In his speech on Wednesday, November 22, Britain's top financier said the UK economy "continues to grow, continues to create more jobs than ever before, and continues to confound those who seek to talk it down."
With the UK now preparing for a future outside the EU, the government will "express its resolve to look forwards not backwards."
Today I will present my first Autumn Budget to @HouseofCommons – a forward looking Budget to embrace change, meet our challenges head on and seize the opportunities for Britain. #Budget2017 pic.twitter.com/JwBIo92WgC— Philip Hammond (@PhilipHammondUK) November 22, 2017
Insisting the budget is about "much more than Brexit," Mr. Hammond said he believes the world is "on the brink of a technological revolution" and he plans to invest to keep Britain at the forefront of it.
Referring to it briefly, however, the chancellor says the UK is working "to achieve a deep and special partnership" with Europe, but had to ensure the country is reading for every outcome from the Brexit negotiations.
Brexit Extra Money
Setting aside another £3 billion over the next two years, he added, this would be in addition to the £700 million (US$926.5 million) already invested in preparations.
"No-one should doubt our resolve," Mr. Hammond said.
Showing an uncharacteristic side, the chancellor joked that he would be sticking to drinking water rather than anything stronger, while he also had a dig at the prime minister Theresa May's ill-fated conference speech by showing off a packet of cough sweets saying: "just in case."
I am optimistic about our future. About the success we can make of Brexit, the well-paid jobs that will be created and the homes we will build. That's @Conservatives — building a Britain fit for the future. #PMQs #Budget2017 pic.twitter.com/TY9YAePhGO— Theresa May (@theresa_may) November 22, 2017
Slowdown in Growth
Despite his optimism over the UK economy, the Office for Budget Responsibility has cut its forecasts on Britain's economic growth, which he said would be 1.5 percent in 2017, a downgrade from the 2 percent forecast made in March. Growth has also been cut to 1.4 percent in 2018, and 1.3 percent in both 2019 and 2020, before picking up again.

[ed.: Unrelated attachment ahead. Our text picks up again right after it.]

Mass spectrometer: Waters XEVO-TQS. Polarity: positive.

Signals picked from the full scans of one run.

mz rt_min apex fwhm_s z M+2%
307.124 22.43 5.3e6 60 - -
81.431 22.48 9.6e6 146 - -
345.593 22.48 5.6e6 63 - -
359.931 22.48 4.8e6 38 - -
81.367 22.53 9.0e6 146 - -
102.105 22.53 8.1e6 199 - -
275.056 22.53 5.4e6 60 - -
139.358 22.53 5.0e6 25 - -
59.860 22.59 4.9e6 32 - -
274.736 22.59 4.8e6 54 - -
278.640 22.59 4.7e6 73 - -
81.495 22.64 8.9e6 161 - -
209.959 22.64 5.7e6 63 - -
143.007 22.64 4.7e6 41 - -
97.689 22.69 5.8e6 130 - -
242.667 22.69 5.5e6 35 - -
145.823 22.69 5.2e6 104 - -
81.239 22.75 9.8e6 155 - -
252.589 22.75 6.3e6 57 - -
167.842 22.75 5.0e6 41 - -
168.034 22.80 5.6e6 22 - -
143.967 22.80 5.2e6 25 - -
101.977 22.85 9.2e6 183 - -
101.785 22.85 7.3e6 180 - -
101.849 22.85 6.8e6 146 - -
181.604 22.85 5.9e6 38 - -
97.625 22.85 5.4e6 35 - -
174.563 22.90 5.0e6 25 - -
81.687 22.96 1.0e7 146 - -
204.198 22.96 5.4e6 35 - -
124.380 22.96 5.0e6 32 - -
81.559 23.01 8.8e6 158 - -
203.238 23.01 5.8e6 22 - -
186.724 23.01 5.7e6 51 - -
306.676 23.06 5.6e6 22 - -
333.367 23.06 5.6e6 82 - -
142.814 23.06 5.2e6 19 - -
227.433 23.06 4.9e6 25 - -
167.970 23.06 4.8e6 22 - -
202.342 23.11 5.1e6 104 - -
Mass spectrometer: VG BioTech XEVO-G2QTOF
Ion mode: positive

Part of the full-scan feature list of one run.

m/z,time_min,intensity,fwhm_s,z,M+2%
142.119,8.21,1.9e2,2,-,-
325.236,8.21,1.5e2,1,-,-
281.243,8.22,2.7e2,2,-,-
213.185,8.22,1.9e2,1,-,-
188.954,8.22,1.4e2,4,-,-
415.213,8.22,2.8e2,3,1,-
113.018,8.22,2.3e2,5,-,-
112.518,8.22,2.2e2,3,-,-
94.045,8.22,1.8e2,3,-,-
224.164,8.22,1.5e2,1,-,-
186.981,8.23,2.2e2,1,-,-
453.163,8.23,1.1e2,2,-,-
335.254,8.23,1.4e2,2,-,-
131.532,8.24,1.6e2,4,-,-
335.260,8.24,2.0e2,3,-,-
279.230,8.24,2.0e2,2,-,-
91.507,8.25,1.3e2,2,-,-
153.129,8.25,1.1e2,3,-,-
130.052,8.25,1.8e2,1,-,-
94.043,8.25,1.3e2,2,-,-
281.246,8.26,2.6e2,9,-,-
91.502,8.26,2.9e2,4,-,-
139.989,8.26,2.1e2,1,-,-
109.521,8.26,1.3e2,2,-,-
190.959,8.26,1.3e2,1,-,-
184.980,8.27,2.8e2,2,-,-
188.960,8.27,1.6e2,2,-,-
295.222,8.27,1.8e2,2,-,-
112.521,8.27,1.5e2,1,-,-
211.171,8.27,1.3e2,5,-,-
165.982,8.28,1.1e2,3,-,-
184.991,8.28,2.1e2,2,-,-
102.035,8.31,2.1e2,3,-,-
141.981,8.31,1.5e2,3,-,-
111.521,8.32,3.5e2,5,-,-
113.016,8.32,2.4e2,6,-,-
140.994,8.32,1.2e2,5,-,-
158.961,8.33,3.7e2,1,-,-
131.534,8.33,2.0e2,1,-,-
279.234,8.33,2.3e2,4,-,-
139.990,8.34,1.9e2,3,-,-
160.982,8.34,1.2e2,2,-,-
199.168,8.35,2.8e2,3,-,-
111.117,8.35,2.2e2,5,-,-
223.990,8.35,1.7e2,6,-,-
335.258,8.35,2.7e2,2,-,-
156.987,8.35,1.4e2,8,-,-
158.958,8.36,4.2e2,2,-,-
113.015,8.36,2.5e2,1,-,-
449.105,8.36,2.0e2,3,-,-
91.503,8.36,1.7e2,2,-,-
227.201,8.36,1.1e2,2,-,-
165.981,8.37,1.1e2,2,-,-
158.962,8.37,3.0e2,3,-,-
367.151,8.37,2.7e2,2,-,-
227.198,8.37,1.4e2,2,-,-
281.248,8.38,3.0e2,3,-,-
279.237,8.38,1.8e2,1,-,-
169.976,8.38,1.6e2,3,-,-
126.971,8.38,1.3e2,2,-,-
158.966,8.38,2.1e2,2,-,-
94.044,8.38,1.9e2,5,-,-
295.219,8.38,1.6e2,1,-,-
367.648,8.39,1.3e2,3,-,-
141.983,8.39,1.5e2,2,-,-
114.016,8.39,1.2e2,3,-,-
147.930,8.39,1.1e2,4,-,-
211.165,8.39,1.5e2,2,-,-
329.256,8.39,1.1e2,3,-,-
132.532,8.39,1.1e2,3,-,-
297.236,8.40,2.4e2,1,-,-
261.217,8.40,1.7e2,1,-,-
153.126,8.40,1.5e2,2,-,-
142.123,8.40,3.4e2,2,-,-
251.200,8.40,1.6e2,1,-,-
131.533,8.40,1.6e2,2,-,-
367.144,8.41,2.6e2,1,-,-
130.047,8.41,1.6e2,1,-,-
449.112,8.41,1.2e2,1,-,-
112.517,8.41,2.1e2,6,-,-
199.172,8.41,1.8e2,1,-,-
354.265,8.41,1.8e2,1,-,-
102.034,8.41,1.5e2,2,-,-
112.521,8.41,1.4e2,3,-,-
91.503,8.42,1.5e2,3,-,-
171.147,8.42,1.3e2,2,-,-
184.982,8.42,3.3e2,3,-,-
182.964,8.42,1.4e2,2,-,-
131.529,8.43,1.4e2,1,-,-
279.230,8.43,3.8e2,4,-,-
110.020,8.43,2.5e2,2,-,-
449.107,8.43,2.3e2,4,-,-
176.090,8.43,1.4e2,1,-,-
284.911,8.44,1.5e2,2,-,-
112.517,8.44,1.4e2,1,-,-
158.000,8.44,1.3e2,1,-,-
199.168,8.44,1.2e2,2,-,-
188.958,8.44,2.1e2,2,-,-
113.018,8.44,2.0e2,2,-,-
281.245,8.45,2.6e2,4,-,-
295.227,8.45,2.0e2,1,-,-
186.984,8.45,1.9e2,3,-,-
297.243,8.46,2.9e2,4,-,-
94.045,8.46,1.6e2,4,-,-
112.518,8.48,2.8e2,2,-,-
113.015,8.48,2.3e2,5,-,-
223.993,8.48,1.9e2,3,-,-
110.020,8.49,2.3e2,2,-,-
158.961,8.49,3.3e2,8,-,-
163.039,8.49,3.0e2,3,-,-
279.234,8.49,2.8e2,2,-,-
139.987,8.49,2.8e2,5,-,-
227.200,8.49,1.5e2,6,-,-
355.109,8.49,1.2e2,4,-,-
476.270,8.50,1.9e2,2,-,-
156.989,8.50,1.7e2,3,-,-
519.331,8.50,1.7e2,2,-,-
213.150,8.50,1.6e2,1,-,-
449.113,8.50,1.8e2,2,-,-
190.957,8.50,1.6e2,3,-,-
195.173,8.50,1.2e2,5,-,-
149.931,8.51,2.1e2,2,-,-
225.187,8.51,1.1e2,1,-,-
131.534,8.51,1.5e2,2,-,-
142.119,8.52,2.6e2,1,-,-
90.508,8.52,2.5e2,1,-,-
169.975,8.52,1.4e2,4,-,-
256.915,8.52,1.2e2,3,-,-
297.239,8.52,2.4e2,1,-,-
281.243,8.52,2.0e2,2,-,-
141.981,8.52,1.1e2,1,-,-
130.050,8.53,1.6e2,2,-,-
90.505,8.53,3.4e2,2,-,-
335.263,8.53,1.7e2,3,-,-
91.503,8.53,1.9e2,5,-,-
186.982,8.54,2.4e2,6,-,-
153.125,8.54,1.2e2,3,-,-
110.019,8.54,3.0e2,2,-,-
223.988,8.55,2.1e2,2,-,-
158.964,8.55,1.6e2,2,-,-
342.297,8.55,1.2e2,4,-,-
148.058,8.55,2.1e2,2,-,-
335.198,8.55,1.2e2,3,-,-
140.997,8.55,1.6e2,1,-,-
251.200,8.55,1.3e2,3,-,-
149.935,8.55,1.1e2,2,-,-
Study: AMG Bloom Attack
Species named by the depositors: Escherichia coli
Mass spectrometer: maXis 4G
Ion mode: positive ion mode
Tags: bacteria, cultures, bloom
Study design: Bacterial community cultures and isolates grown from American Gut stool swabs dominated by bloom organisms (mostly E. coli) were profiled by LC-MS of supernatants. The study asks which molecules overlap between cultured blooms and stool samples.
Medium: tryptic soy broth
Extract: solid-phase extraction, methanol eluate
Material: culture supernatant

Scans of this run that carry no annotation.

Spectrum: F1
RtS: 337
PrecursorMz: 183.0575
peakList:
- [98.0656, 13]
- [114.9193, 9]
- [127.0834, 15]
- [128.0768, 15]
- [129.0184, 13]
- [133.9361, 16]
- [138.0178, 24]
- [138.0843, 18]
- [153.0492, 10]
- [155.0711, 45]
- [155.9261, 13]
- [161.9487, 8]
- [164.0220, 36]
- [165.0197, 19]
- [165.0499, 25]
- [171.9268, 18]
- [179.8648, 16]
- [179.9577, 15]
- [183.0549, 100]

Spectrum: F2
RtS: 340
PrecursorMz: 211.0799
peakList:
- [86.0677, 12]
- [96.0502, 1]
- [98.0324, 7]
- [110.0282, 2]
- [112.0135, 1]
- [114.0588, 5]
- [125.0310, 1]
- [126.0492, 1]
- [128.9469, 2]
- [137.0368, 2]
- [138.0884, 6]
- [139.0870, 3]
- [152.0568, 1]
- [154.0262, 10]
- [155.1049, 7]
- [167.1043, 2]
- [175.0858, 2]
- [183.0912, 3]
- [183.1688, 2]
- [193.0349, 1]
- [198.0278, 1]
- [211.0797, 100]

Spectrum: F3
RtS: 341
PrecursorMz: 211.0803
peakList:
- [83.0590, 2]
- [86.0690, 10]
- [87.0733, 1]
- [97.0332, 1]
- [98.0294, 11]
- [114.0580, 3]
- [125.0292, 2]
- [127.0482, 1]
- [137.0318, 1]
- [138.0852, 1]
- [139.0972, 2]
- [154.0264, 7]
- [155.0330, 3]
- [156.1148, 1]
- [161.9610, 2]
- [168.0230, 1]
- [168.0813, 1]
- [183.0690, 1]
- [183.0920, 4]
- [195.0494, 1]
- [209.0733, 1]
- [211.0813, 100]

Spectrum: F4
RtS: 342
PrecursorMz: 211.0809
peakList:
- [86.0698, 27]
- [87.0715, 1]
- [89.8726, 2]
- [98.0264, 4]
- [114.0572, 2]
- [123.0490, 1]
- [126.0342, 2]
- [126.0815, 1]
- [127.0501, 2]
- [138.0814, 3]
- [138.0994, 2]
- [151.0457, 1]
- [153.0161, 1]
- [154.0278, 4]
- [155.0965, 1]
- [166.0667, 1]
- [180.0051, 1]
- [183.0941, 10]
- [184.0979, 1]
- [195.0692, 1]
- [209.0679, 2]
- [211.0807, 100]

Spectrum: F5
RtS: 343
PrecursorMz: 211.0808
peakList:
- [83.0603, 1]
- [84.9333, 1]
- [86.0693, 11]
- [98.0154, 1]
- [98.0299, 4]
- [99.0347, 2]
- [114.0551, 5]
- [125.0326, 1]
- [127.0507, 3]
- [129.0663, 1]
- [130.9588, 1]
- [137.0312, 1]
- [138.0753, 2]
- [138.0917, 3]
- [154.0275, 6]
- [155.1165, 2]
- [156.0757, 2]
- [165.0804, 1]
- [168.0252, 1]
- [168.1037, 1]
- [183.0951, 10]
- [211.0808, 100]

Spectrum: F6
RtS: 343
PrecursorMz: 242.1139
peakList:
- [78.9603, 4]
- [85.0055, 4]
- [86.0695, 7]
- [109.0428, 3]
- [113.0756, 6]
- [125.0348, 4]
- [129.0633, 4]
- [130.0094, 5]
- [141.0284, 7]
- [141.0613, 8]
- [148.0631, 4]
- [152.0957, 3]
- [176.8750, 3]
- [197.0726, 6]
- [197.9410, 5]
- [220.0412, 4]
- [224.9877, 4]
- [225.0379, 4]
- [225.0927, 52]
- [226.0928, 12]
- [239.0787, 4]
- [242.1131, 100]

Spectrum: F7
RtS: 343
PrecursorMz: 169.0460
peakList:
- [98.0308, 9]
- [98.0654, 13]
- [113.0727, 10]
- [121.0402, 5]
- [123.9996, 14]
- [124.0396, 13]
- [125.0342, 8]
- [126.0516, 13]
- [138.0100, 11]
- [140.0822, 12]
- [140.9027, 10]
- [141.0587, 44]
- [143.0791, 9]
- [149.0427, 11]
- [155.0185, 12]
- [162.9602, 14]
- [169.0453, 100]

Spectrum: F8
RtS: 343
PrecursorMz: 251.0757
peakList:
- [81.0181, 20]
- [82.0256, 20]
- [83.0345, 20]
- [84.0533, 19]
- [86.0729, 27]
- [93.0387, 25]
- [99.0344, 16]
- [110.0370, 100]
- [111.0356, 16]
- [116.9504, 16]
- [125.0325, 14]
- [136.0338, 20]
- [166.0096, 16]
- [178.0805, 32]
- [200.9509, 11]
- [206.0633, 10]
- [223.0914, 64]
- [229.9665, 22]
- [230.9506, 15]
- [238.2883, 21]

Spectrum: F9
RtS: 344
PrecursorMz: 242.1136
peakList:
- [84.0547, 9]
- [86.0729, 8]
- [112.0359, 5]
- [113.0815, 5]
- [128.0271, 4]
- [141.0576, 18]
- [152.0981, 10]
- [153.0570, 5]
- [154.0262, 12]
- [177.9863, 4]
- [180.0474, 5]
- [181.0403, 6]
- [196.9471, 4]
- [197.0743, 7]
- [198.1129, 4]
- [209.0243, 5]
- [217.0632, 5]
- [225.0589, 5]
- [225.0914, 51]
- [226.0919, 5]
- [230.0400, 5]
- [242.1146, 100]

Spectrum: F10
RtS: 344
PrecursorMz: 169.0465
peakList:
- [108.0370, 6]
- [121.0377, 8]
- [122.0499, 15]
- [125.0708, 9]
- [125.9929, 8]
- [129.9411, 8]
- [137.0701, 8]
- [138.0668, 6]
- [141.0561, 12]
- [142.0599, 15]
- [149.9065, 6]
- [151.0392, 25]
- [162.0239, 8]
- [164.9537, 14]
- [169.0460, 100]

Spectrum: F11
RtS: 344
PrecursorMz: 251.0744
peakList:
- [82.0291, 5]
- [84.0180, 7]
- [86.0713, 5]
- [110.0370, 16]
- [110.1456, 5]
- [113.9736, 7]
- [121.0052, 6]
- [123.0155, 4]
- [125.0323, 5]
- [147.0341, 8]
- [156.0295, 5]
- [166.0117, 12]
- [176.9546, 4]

Mr. Hammond said the OBR has confirmed that the UK is still on track to meet the government's fiscal rules, with borrowing forecast to be £49.9 billion (US$66.1 billion) — some £8.4 billion (US$11.1 billion) lower than forecast at the spring budget. This trend will continue in the coming years eventually reaching its lowest level in 20 years during 2022-23.
The chancellor has also vowed to extend the national productivity investment fund to upgrade the UK's economic infrastructure. "We are allocating a further £2.3 billion (US$3.04 billion) for investment in R&D [research and development] and we'll increase the main R&D tax credit to 12 percent," he explained.
Oil and Gas Deal
Outlining a tax break for transfers of North Sea oil and gas fields, the chancellor said it will encourage new entrants to bring fresh investment to a basin that still holds up to 20 billion barrels of oil."
Showing his green credentials, Mr. Hammond said there would be extra funds and tax incentives for electric car drivers. This includes a new £400 million (US$53 million) on charging infrastructure fund, an extra £100 million (US$132 million) in plug-in-car grant and £40 million (US$53 million) for research into charging.
"I know Jeremy Clarkson doesn't like them, but there are many other good reasons to pursue this technology so today we step up our support for it. Sorry Jeremy, not the first time you've been snubbed by Hammond and May," he joked.
Tobacco Tax to Go Up
Always a target in most budgets, Mr. Hammond has again hit smokers in the pocket, announce tobacco tax will rise at inflation, plus two percent.
This could see the cost of cigarettes rise by around six percent.
Alcohol Duty Frozen
Duty will also rise on "cheap, high strength, low quality products — especially so-called white ciders." Other ciders, wines, spirits and on beer will be frozen, however.
Living Wage Increase
There will also be rises to the national living wage from April, increasing from £7.50 (US$9.95) an hour to £7.83 (US$10.39) — giving full-time workers a further £600 (US$795) pay increases.
Stamp Duty Abolished
To help the housing market, the chancellor has abolished stamp duty for all first time buyers on properties up to £300,000 (US$397,000) while also committing £44 billion (US$53 billion) on housing capital funding, loans and guarantees.
Help For Rough Sleepers
Mr. Hammond has also promised action on rough sleepers, insisting it is "unacceptable that in 21st century Britain there are people sleeping on the streets."
Local authorities will now have the power to charge a 100 percent council tax premium on empty properties, he said, adding the government will establish a homelessness taskforce in a bid to have rough sleeping by 2022 and eliminate it by 2027.
Royalties to Tax Havens
In the wake of the Paradise Papers leak, the chancellor says HM Revenue and Customs (HMRC) will start to charge more tax of royalties relating to UK sales when those royalties are paid to a low tax jurisdiction, this will raise around £200 million (US$265 million).
"This does not solve the problem… but it does send a signal of our determination," he said.